When I started taking images with the S1H two things struck me on the first little burst of frames. One was how crisp and color-rich the images were; even with the standard profile engaged. The other was just how solid and well damped the shutter noise and operational noise of the camera was. It is easily the heaviest of my recent cameras and I think that even includes some heftier models like the Nikon D850. I like the density, heft and outrageously good build quality of the S1H but I don't think I'd tip over into the morass of excess and put a battery grip on this one unless I'm shooting video anchored to a tripod and need a long, long run time. 

The finder on the camera is exemplary. I thought this might be one of those instances where the camera maker tweaks the EVF to make images look better than they will in real life but when I brought the photographs into Lightroom they matched the camera looks without lifting a finger to intercede. 

Weight and bulk aside this may be the nicest camera I have ever used. It does make me wonder if the Leica SL2 could possibly be even better.... 

I love the 85mm focal length on full frame. I bought the original L version the 85mm Sigma art lens and the image quality was amazing. Just amazing. But the darn thing weighed about 35 pounds and stuck out from the front of the camera at least a couple of feet (hyperbole alert!!!) and after trying to casually carry it around it had be consigned to "paid job" or "studio only" duty. Not a good thing for such a flexible and muse-like focal length. 

I'm glad I traded the original version in for the latest one because it's Lilliputian by comparison and seems to me to be equally sharp. Of special note is the external/physical aperture ring which I have come to adore on the Panasonic Pro lenses as well. 

I tried to stay in the nonsense apertures all afternoon and early evening yesterday. Most of the images shown here were shot at f2.0 or 2.2. Sometimes I got crazy and went all the way to f4.0 but that was only in photos where I wanted to see more and more instead of less. 

Perfectly round bokeh "balls" in the background. Nice. 

Happy close up performance and mellow background bokeh add to the lens's charm.

I've started to trust my Panasonic S1x cameras more and more and none better than the S1H. In a break with all past history I've actually started using Auto ISO and I don't care where it lands, up to 6400, because I know it will be as saturated and noise free as the cameras I thought were great but only usable at 200 ISO.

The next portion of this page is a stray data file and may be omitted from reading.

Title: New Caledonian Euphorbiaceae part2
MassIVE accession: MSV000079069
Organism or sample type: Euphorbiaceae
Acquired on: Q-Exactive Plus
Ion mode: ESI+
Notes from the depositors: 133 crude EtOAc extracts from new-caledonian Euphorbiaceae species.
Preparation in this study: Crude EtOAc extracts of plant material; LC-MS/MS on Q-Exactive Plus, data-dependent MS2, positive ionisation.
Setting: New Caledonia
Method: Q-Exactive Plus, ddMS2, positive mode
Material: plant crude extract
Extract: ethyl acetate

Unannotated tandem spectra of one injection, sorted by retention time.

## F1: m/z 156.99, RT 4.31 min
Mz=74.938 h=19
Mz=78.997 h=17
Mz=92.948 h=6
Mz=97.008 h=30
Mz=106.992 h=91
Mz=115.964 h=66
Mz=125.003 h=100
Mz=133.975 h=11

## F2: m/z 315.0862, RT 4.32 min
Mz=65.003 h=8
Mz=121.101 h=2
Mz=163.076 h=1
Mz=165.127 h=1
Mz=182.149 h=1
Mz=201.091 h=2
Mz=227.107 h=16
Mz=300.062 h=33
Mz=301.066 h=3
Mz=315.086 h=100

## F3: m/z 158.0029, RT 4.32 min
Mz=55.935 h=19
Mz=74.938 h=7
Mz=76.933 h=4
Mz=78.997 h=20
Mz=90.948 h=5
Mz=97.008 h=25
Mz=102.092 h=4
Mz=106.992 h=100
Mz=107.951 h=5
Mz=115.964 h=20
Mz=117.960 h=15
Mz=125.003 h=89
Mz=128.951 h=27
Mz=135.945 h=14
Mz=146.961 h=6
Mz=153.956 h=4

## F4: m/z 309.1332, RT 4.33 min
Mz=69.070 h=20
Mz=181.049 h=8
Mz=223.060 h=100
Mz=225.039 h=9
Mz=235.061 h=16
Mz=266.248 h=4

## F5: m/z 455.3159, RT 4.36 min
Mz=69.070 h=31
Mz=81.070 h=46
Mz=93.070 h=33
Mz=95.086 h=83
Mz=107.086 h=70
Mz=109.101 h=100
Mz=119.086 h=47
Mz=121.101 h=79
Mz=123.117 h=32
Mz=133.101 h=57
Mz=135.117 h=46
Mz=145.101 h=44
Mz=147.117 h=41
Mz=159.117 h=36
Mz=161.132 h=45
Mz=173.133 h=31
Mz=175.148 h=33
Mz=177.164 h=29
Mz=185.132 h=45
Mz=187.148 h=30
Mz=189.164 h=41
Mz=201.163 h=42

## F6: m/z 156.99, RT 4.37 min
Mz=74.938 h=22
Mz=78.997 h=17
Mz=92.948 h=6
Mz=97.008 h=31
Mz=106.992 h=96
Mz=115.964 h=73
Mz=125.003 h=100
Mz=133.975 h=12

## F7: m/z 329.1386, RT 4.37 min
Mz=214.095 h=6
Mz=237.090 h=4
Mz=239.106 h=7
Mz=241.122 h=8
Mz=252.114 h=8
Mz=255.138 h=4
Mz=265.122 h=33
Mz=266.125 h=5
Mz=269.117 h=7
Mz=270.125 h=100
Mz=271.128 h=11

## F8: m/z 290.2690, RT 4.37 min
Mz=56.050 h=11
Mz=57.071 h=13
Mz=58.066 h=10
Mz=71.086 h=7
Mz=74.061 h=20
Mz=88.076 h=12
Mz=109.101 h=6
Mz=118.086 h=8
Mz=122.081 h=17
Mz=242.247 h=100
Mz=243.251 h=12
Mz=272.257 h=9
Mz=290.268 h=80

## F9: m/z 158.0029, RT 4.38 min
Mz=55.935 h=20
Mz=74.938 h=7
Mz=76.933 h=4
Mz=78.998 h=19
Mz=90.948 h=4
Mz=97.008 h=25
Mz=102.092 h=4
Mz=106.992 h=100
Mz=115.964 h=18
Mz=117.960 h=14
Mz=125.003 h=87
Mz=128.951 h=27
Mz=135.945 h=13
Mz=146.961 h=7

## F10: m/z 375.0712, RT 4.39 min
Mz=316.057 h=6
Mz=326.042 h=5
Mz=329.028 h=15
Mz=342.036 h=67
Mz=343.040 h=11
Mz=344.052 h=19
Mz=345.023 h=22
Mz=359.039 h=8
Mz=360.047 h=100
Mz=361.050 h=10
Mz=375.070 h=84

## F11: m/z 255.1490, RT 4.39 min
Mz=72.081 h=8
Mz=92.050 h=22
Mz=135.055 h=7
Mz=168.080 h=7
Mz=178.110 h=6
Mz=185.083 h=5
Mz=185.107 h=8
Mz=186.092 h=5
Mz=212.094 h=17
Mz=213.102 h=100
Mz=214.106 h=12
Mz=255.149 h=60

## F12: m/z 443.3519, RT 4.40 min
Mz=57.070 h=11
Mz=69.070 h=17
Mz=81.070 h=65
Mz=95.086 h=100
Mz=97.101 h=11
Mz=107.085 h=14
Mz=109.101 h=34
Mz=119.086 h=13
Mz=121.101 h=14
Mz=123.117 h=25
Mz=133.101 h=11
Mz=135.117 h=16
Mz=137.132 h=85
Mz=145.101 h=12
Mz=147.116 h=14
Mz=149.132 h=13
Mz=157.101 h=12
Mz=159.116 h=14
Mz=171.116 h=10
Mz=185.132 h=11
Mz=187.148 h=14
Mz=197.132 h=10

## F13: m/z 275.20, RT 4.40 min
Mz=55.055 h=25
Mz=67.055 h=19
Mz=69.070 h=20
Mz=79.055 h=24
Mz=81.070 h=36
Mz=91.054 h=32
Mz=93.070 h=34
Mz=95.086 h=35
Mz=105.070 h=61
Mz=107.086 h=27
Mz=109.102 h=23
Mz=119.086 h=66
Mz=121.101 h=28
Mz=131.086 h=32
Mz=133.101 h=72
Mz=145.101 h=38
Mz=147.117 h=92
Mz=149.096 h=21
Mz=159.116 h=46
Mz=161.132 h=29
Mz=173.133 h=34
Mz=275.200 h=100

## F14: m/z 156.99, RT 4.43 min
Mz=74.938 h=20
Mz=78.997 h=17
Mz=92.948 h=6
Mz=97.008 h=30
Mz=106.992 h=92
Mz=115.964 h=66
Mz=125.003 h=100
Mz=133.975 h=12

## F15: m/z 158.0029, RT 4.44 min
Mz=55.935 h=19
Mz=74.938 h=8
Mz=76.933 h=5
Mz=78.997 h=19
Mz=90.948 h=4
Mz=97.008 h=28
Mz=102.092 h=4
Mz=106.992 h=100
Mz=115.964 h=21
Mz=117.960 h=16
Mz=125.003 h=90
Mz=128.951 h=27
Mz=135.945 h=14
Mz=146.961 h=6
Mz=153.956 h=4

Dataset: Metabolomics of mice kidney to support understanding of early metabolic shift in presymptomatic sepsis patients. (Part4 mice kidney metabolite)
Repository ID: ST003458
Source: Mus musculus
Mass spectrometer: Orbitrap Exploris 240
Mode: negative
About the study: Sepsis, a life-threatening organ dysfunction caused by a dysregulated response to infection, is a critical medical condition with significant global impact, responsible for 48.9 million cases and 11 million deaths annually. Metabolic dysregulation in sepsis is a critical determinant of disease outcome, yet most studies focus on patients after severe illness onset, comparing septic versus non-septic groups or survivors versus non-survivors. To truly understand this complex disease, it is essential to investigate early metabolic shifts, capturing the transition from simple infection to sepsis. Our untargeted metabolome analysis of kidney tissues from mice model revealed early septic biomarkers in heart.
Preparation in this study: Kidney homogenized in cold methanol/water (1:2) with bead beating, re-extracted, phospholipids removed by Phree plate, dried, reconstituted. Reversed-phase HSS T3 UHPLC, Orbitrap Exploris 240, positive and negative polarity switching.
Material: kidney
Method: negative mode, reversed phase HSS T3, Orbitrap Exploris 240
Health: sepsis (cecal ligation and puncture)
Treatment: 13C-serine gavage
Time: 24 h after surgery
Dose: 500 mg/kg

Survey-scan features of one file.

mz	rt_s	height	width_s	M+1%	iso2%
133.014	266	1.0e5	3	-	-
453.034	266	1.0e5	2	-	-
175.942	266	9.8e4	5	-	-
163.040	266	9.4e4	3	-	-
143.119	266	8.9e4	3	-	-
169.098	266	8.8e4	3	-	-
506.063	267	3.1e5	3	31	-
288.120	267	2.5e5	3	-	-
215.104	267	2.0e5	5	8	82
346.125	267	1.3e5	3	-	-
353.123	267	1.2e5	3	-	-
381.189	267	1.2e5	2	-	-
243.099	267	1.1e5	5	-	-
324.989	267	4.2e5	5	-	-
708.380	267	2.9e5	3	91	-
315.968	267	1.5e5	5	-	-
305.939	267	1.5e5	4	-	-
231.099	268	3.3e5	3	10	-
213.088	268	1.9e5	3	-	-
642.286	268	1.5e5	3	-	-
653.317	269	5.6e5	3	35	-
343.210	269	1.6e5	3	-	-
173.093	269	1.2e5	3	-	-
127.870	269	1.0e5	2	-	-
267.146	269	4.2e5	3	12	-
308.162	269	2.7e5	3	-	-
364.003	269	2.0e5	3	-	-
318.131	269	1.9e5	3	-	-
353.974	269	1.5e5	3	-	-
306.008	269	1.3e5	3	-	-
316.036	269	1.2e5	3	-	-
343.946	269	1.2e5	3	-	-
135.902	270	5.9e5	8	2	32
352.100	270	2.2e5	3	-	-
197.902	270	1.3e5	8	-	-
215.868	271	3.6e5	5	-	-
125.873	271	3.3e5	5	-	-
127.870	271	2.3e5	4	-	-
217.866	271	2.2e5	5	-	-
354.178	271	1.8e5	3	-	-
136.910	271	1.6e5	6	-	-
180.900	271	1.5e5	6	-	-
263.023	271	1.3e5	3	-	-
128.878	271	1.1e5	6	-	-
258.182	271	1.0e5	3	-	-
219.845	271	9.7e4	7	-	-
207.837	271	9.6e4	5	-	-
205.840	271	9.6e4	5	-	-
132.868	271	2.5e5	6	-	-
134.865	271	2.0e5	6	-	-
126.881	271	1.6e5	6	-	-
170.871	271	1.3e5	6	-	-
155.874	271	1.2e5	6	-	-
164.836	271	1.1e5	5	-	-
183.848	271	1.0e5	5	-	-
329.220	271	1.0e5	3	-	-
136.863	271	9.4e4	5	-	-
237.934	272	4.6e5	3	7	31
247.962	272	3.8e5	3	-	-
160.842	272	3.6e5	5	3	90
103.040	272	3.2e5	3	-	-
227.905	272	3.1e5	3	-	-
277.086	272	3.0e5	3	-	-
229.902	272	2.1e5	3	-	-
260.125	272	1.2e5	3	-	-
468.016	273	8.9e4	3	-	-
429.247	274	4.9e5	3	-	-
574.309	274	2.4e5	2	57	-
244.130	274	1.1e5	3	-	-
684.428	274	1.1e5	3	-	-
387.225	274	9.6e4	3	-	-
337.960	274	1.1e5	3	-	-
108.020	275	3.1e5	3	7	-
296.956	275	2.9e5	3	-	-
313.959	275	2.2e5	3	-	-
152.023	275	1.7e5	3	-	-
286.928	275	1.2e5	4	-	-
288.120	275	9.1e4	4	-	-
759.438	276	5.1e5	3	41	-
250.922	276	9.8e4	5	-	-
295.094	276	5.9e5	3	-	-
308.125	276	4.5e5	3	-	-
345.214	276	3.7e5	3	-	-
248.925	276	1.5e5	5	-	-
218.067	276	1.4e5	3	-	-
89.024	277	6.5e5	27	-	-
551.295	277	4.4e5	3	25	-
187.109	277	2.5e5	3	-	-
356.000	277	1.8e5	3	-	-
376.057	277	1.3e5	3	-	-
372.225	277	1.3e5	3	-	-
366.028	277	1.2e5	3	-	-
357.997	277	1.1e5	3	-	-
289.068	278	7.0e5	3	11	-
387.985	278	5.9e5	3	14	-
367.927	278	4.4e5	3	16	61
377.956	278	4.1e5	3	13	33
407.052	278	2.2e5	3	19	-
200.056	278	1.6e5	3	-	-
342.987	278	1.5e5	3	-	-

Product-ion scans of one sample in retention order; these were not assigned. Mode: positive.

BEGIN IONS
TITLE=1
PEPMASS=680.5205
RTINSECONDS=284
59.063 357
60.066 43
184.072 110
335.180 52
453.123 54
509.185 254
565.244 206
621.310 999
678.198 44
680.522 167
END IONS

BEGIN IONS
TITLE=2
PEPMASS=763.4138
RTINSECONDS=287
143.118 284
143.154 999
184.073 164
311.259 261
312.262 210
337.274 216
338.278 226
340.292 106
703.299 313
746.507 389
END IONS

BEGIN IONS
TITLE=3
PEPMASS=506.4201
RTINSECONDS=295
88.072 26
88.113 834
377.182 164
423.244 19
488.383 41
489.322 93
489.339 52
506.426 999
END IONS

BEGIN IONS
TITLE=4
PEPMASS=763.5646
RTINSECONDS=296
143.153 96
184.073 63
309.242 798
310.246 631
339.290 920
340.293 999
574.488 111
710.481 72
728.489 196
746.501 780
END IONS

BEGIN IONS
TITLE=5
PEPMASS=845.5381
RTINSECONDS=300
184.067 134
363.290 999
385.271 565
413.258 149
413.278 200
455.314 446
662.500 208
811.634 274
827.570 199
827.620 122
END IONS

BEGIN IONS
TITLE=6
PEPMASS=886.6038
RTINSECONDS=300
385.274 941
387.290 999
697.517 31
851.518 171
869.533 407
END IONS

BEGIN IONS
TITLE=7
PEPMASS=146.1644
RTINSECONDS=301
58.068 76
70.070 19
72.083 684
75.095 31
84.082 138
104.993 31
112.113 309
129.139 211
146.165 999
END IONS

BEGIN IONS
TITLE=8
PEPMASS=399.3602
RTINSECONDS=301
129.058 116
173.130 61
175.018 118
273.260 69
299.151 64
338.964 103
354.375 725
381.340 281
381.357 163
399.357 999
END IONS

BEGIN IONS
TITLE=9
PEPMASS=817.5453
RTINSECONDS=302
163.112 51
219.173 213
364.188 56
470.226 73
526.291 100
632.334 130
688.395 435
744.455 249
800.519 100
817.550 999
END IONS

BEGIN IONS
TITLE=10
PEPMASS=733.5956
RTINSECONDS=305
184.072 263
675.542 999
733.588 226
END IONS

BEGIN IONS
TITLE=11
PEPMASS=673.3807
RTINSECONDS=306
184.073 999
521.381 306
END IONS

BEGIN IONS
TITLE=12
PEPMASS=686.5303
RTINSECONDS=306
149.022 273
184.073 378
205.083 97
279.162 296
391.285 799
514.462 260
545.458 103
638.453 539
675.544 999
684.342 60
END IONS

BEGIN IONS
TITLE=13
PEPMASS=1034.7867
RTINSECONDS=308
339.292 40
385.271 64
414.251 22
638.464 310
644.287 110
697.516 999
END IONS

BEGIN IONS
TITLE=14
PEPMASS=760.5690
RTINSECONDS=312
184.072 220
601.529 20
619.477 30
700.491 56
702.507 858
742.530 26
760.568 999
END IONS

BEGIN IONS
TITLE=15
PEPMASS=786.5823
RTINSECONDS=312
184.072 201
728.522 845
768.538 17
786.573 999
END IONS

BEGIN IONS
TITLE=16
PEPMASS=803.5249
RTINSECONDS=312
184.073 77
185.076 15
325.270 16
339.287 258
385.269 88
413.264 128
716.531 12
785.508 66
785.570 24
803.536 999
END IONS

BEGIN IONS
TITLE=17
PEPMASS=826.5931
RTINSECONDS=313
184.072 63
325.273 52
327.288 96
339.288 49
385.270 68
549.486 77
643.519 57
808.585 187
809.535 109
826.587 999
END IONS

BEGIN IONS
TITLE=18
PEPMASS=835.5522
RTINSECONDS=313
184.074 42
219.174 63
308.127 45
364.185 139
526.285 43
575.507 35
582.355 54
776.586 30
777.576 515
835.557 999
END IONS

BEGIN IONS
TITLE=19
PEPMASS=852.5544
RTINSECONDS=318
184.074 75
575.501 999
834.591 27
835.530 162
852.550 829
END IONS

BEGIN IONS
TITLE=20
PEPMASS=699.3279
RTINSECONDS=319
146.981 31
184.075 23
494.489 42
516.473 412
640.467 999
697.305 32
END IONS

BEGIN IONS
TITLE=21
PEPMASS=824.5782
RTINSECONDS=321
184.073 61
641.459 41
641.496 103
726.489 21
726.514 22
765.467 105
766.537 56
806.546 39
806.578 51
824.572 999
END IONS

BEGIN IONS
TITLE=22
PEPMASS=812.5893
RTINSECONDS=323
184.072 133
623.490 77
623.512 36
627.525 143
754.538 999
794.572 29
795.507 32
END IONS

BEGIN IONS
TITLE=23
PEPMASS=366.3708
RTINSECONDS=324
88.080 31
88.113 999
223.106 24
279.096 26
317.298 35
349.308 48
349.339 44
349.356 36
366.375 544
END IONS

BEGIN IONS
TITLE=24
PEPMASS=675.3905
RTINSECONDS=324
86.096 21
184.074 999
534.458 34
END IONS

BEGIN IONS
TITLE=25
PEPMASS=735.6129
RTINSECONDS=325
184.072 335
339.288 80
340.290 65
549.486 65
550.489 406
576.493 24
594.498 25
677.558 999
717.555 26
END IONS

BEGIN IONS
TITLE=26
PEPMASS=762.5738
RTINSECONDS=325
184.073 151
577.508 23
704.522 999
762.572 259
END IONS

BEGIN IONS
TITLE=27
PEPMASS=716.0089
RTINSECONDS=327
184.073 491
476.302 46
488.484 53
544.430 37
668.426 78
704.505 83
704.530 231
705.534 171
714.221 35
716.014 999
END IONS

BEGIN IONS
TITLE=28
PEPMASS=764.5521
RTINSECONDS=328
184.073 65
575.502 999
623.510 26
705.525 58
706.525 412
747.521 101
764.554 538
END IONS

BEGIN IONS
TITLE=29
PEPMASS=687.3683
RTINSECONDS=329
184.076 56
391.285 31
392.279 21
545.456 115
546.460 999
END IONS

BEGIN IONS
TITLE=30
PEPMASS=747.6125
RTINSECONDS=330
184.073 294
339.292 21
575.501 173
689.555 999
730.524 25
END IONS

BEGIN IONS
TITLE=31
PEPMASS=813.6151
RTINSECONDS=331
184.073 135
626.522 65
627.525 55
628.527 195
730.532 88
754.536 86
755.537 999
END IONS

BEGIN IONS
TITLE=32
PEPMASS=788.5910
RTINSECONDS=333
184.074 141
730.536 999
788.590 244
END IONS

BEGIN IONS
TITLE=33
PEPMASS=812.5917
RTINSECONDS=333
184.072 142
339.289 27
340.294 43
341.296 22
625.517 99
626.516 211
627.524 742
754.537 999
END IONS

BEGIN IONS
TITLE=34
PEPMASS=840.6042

I've also found that I like using many of the L-mount lenses manually. While the Sigma is MF focus by wire it's well damped and doesn't overshoot like crazy. It does a dignified march to your optimum focus point. I have the camera set, when using manual focusing, to show me a magnified section of the frame when I grab the manual focusing ring. Using the "punch in" you really know when you've nailed the perfect focus. 

I also have the camera set up so I can push the AF button on the back of the camera and have it override the set MF to auto focus. When I release the button the focus remains glued into place. I don't use the back button focus when I use the camera's regular AF. It's just not a habit that's been ingrained yet. 

I didn't take a tripod with me but I did continue shooting after dusk. The combo of a great sensor and a fast lens, along with good IBIS meant that not having a tripod along for the ride wasn't important and didn't affect my photos. 

All in all it was a fun afternoon and I'm over the moon with the S1H. I was already in love with the lens. 

Swimming: A little over 3,000 yards in the pool this morning. A decent amount for the 50 minutes I invested. I'll bracket the day with another walk this afternoon and then we're scheduled to have Thanksgiving (Thursday) and Friday off from swimming. TRAGIC! But there it is. 

I'm on schedule to get five more days of swimming in before I go in for the Mohs surgery next Wednesday. I'm trying to put a lot of yards in the bank to tide me over for those seven doctor-mandated days of aquatic deprivation. Working on a work around already. 

Click on the images to see them bigger. 

Meditation Benches thoughtfully added by the Hiking Trail Foundation. 

Walking over Congress Ave. Bridge. Zillions and zillions of bats live underneath and come out at dusk to look for mosquito snacks. People are getting ready to try and capture images of the fast moving aerial experts with their phone cameras.